Monday, July 28, 2014

Crystal Mountain Recap Unabbridged

It's a week late but better late than never, right?  OK!  The ground rules are the same.  I've uploaded pictures, I type up some recap in between the pictures that may or may not be applicable to the picture it is near, clicking the pictures makes them bigger, and a link to all the pictures is somewhere in here.

Friday July 18th I loaded up my stuff and Matt's stuff.  We were bound from the Crystal Mountain area, just East and a bit South of Mt. Rainier, for some camping and mountain biking.  Various others would be camping the entire time while others would come and go as their time allowed.

Deciding visual clues would help others find the campsite, Matt began drawing the visual clues while I drove.

He made up a bunch of paper plates signs, each with a bike, and each with an up, right, or left arrow.  As we got nearer

the paper plate visual finder aides were taped to various things.

We arrived and set up camp.  I found a nice level spot and put up my tent.

The campsite was immediately adjacent to Ranger Creek airstrip.  This dude did two fly-by's but this was a close to touching terra firma as he got.

  After the core group arrived we all changed into biking apparrel and were off to ride.  Friday's ride was to shuttle to the top of Suntop Mountain and then bomb down to the campsite, have a beer, and then head down Skookum Flats trail to the waiting cars.  On the way up Suntop there were excellent views of Mt. Rainier.

At the top of Suntop was a working fire lookout.  We chatted with the fire watcher dude,

signed the logbook

and then did the day's ride.  It was not without incident.  Rider Scott had some crashes.  One of which smashed his sunglasses into the bridge of his nose cutting him and the same tree punched him in the face hard enough he received a nasty cut a bit above an eyebrow.  Unfortunately, he was then done for the weekend and ended up going in to get three stitches to close the gash.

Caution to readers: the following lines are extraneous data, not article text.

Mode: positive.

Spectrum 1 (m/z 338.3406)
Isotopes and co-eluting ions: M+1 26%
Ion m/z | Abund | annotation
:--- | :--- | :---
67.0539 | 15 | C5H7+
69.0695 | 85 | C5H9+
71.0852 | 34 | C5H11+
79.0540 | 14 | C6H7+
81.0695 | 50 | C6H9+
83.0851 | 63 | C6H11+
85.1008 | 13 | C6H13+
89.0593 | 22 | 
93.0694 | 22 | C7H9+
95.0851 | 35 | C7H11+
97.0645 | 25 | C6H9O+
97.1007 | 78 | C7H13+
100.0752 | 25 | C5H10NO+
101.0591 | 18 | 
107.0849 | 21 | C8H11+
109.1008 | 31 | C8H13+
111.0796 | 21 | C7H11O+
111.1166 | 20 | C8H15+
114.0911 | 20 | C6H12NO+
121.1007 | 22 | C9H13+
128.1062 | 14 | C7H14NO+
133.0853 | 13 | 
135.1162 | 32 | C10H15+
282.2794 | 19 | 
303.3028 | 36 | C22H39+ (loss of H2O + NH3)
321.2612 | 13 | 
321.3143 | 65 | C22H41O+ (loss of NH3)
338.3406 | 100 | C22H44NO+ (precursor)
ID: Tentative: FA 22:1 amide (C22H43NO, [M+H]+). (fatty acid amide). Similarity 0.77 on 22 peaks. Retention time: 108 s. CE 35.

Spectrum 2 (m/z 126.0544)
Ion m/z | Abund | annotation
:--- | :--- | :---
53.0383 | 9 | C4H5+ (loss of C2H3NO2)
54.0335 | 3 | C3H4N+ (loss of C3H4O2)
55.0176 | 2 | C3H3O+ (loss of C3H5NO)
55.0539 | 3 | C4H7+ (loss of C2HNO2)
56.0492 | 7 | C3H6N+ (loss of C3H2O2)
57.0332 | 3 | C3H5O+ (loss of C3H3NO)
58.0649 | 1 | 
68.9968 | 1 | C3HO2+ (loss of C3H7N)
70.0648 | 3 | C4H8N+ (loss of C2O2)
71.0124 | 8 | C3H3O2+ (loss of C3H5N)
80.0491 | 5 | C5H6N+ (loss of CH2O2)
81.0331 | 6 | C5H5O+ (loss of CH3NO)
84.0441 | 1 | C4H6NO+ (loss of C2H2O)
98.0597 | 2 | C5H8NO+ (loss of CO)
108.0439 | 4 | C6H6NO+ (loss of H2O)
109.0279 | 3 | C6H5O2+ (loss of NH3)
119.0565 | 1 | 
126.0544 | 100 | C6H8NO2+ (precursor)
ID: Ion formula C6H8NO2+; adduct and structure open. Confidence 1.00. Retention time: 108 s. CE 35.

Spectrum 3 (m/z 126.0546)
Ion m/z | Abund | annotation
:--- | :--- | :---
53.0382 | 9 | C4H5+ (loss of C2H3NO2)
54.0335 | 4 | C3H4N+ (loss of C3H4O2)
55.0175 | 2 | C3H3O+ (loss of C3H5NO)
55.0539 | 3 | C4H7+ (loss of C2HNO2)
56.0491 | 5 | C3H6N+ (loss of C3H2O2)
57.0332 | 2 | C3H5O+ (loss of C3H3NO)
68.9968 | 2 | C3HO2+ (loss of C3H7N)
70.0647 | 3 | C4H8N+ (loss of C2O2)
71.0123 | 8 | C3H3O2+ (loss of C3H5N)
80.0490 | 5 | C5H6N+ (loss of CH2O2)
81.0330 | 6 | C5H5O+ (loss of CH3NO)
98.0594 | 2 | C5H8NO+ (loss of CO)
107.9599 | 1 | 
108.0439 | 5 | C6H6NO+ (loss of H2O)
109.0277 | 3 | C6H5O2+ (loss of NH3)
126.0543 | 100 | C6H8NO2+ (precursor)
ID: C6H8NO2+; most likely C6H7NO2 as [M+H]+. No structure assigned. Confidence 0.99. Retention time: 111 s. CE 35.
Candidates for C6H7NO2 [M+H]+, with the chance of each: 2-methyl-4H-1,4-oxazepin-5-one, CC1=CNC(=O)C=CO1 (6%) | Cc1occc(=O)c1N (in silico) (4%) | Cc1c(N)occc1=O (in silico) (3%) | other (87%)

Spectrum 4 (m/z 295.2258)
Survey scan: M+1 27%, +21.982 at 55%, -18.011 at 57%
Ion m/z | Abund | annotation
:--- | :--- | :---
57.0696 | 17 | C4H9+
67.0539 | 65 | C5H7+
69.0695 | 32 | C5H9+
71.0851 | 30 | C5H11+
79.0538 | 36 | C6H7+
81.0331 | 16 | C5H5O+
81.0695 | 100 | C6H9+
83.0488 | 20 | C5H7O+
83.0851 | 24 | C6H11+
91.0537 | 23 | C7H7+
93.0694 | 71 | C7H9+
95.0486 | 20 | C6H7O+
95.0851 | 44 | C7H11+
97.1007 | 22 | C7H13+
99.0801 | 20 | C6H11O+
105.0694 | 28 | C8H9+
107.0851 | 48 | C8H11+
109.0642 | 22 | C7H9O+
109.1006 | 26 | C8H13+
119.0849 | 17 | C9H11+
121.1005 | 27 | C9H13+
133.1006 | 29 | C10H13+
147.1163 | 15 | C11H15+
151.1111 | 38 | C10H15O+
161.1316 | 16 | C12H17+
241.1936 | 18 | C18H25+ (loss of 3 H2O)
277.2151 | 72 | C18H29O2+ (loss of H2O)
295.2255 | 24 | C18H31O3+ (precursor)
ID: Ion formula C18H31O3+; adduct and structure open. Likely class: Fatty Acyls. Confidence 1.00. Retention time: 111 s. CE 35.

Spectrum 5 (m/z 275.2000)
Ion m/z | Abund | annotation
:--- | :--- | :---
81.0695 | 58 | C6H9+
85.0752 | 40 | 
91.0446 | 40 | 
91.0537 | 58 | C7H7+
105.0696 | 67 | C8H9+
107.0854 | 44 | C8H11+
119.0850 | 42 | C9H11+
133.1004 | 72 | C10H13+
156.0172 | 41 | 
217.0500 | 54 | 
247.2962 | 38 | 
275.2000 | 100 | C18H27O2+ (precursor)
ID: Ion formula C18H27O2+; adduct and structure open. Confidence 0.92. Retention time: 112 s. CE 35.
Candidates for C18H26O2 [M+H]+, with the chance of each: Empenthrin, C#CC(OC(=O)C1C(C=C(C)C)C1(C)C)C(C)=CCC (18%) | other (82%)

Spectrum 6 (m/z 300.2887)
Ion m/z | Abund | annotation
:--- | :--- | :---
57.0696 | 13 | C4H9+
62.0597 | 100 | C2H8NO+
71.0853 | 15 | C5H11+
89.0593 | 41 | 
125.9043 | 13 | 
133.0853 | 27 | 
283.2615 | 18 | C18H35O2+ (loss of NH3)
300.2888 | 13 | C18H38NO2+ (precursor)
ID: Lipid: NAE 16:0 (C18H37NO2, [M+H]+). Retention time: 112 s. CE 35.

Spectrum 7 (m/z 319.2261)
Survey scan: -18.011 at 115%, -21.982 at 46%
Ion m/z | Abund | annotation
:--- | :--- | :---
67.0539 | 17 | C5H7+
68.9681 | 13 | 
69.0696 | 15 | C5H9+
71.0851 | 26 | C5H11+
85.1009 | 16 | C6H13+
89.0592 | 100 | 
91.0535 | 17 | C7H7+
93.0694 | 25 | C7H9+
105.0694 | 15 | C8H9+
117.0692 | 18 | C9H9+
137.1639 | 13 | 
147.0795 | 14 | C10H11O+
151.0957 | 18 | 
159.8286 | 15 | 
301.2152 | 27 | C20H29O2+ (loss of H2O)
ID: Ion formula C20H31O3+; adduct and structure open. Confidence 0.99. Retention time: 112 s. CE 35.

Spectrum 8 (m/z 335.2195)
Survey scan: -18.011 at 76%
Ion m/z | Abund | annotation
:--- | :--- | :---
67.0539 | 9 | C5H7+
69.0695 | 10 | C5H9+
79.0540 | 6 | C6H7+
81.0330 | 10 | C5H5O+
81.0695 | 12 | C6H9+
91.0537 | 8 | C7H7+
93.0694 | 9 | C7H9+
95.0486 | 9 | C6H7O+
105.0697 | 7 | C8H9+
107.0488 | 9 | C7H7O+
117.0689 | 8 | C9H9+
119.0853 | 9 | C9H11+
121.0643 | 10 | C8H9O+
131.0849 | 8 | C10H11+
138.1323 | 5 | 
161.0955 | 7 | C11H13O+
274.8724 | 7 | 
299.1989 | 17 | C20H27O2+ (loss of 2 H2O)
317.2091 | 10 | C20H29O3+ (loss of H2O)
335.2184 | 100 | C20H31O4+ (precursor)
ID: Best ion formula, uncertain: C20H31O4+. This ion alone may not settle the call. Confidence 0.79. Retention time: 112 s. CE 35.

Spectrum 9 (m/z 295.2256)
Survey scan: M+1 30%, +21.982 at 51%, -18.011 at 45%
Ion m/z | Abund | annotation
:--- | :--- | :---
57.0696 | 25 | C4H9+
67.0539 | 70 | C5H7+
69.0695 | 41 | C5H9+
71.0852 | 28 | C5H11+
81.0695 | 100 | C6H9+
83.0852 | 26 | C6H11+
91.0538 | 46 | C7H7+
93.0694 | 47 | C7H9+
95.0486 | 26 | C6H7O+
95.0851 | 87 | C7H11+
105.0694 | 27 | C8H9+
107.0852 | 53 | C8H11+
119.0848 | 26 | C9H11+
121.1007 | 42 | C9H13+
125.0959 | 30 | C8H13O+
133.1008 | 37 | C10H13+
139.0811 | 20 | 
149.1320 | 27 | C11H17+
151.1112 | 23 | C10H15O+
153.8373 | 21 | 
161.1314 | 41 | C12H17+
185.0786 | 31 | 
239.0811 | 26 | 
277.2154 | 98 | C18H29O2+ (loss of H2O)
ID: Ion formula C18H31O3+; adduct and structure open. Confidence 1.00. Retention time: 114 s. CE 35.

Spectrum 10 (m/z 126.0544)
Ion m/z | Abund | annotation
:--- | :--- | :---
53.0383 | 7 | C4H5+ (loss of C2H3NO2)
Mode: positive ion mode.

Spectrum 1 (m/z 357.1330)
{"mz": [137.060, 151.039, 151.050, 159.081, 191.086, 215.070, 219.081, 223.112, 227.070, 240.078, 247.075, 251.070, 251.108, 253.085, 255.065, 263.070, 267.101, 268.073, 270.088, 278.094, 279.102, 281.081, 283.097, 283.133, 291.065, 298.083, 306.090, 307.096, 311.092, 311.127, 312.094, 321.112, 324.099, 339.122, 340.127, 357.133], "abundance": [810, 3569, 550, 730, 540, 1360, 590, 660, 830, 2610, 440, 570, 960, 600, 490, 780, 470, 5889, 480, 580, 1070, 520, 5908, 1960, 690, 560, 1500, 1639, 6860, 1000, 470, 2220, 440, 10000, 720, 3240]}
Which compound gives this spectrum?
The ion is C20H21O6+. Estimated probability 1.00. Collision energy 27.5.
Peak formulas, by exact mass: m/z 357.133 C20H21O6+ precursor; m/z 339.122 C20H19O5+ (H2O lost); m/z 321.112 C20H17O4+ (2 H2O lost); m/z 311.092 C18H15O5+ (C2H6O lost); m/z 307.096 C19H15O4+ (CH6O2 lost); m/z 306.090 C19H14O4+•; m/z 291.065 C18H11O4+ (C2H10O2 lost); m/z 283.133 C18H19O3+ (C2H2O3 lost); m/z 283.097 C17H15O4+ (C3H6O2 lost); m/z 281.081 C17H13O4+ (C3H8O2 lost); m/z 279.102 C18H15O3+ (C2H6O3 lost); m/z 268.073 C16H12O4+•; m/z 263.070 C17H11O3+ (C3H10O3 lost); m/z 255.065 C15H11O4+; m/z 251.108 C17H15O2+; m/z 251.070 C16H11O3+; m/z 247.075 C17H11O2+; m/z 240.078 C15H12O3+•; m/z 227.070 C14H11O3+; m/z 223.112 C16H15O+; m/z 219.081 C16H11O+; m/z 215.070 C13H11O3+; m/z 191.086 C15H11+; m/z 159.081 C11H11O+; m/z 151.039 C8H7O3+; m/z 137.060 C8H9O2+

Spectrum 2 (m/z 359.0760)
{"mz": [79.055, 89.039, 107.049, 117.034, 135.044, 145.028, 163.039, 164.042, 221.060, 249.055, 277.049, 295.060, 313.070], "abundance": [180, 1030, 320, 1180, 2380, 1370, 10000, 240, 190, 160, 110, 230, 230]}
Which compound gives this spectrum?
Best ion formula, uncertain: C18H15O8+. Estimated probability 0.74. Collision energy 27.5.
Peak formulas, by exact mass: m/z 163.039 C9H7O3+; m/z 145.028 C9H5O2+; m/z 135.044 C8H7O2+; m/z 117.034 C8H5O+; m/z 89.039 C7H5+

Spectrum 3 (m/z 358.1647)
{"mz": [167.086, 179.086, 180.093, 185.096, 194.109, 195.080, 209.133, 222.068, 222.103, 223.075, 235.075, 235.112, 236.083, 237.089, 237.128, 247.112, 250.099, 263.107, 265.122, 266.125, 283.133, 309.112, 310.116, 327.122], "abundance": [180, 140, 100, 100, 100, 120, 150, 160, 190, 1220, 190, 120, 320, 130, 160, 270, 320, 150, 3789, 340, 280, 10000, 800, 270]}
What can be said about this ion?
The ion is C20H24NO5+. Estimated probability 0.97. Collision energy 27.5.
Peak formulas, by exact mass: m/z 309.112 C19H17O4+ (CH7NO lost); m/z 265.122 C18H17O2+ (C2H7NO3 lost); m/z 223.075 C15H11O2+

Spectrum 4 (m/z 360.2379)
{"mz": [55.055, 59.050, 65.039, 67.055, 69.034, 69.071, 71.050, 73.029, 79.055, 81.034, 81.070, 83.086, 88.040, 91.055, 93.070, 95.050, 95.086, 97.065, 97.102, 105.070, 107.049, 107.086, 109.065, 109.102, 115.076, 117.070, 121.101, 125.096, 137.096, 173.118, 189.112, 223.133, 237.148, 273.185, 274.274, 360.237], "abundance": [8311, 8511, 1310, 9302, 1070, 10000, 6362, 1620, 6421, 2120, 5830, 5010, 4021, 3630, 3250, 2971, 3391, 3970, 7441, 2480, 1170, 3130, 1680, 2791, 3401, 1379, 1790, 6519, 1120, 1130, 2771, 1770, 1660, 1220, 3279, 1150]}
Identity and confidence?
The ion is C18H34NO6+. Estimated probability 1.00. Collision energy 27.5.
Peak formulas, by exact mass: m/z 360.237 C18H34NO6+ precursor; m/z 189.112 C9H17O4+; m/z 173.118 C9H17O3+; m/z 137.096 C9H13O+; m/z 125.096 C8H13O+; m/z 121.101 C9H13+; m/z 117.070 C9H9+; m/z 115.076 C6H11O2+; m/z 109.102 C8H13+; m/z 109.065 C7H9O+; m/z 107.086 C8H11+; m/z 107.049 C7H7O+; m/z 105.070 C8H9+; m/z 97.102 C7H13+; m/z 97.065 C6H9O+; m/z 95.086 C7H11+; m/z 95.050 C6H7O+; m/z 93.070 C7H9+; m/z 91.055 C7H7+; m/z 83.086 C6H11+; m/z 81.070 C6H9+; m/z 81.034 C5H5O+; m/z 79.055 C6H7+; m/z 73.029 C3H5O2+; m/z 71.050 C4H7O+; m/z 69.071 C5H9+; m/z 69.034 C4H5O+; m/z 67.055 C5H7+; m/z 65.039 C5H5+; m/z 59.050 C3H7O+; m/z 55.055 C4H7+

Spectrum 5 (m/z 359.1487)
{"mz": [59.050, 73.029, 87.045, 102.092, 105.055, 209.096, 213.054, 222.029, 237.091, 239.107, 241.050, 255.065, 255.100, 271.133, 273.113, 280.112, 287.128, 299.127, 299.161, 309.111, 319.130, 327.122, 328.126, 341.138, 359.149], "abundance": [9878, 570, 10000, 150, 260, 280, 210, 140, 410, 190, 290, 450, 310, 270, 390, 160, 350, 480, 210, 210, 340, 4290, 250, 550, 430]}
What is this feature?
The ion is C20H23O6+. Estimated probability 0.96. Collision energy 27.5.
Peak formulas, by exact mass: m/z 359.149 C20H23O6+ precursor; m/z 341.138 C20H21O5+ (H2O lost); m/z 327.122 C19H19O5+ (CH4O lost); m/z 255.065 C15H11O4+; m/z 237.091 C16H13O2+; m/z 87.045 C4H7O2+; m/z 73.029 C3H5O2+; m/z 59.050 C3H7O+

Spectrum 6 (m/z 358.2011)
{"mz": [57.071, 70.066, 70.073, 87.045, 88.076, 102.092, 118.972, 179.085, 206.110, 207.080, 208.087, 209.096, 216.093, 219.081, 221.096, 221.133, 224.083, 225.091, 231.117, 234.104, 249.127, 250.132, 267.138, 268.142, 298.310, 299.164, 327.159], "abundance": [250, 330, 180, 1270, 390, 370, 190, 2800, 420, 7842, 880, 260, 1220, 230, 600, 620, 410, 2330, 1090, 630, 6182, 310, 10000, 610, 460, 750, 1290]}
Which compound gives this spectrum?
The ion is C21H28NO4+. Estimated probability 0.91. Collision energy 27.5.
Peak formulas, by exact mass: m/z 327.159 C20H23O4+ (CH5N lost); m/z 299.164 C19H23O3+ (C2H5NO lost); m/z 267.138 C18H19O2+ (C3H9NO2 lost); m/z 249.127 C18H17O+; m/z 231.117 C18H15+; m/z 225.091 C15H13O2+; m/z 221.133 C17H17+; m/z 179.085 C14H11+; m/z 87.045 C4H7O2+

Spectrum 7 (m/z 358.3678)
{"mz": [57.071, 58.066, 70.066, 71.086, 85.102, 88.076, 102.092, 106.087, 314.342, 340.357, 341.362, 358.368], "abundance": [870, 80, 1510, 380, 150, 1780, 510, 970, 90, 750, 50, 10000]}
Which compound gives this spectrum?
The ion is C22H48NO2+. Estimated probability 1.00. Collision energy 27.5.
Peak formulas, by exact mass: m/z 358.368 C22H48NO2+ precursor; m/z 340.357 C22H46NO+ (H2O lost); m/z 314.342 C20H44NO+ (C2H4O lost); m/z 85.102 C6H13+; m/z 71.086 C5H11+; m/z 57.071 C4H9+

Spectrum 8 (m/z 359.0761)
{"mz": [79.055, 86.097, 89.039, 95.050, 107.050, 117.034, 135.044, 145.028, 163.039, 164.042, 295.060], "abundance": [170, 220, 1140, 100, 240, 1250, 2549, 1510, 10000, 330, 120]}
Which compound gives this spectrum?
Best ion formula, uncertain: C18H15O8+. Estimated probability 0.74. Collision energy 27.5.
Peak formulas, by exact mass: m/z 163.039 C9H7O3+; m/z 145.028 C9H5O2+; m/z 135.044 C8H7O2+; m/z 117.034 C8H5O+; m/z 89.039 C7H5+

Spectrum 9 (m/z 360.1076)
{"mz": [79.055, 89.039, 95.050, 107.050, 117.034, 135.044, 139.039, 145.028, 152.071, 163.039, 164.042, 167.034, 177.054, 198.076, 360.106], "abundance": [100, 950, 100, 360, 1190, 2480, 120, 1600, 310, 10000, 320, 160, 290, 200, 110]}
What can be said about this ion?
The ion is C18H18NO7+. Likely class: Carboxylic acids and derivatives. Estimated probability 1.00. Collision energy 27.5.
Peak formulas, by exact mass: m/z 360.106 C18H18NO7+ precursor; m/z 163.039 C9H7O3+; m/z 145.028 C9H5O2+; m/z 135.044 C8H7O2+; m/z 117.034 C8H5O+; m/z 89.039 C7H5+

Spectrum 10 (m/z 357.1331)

Saturday was a ride up Palisades Trail.  Below is a picture of the top of Palisades at the top of the rocks.  The picture was taken from the campsite near the airstrip.

Once on top, we could see the airstrip below as shown by the picture below.

About 1/2 of Palisades, if one chooses to go up it, is hike-a-bike.

The riding parts provided incredible views.

In the picture below, on the side of the mountain, there's a part where the trees are noticeably shorter.  That was a logging clear cut area from a few years back.  It has filled in nicely.

Get to the top, have someone else take a picture of me and the Ellsworth!

We'd had enough climbing where Palisades Trail intersected with Ranger Creek Trail.  At the cabin/shelter thing we Clif barred and then began the bomb down Ranger.

We were almost done.  We could see the road into our campsite from the trail.  The options were to ride a very steep, loose section, cross the highway, and be back, or, ride down Ranger another 200 yards, ride the highway back 200 yards, and be back.  Matt took off down the steep stuff.  I followed.  He attempted to stop.  I attempted to stop and gracefully dismount.  One very ungraceful dismount later and I had an ouch.

'Tis but a flesh wound!  It was scrubbed out, beer was consumed, and then we determined Sunday's plan.

What's planning without a wee bit of rain?  Boring, that's what.

Sunday the clouds were flying low.  Sunday's ride was to be up one side of Crystal Mountain and down another.  It didn't take too long and we ascended into the clouds.  We stayed in the clouds all day and did get out of them until back to the cars and were driving back down the final portion.

The vertical climb for the day was approximately 2800 feet.  We topped out and found a handy sign and clock.

Not having your picture taken by a sign and clock is as bad forgetting to bring beer on the three-day trip.

The group was glad to be done with the major climbing of the trip.

The top portion of Crystal mountain makes for sketchy riding.  The good news - fast down hilling.  The bad news - coming around a curve to find yourself on a scree field.  Fortunately, no one went down on the scree.  The other good news - riding on snow!

We'd made it about half way down when we rounded a curve and found a mine shaft.  Three of the five of us went in.  It had a narrow gauge ore cart rails and was an average of 5 1/2 feet high.  More than once my bike helmet saved me from another ouch.

We estimated we followed the shaft in about 200 yards.  The shaft kept going.  Our riding partners not in the mine shaft were outside doing mortal battle with the mosquitoes.  We elected to head back out and finish our ride.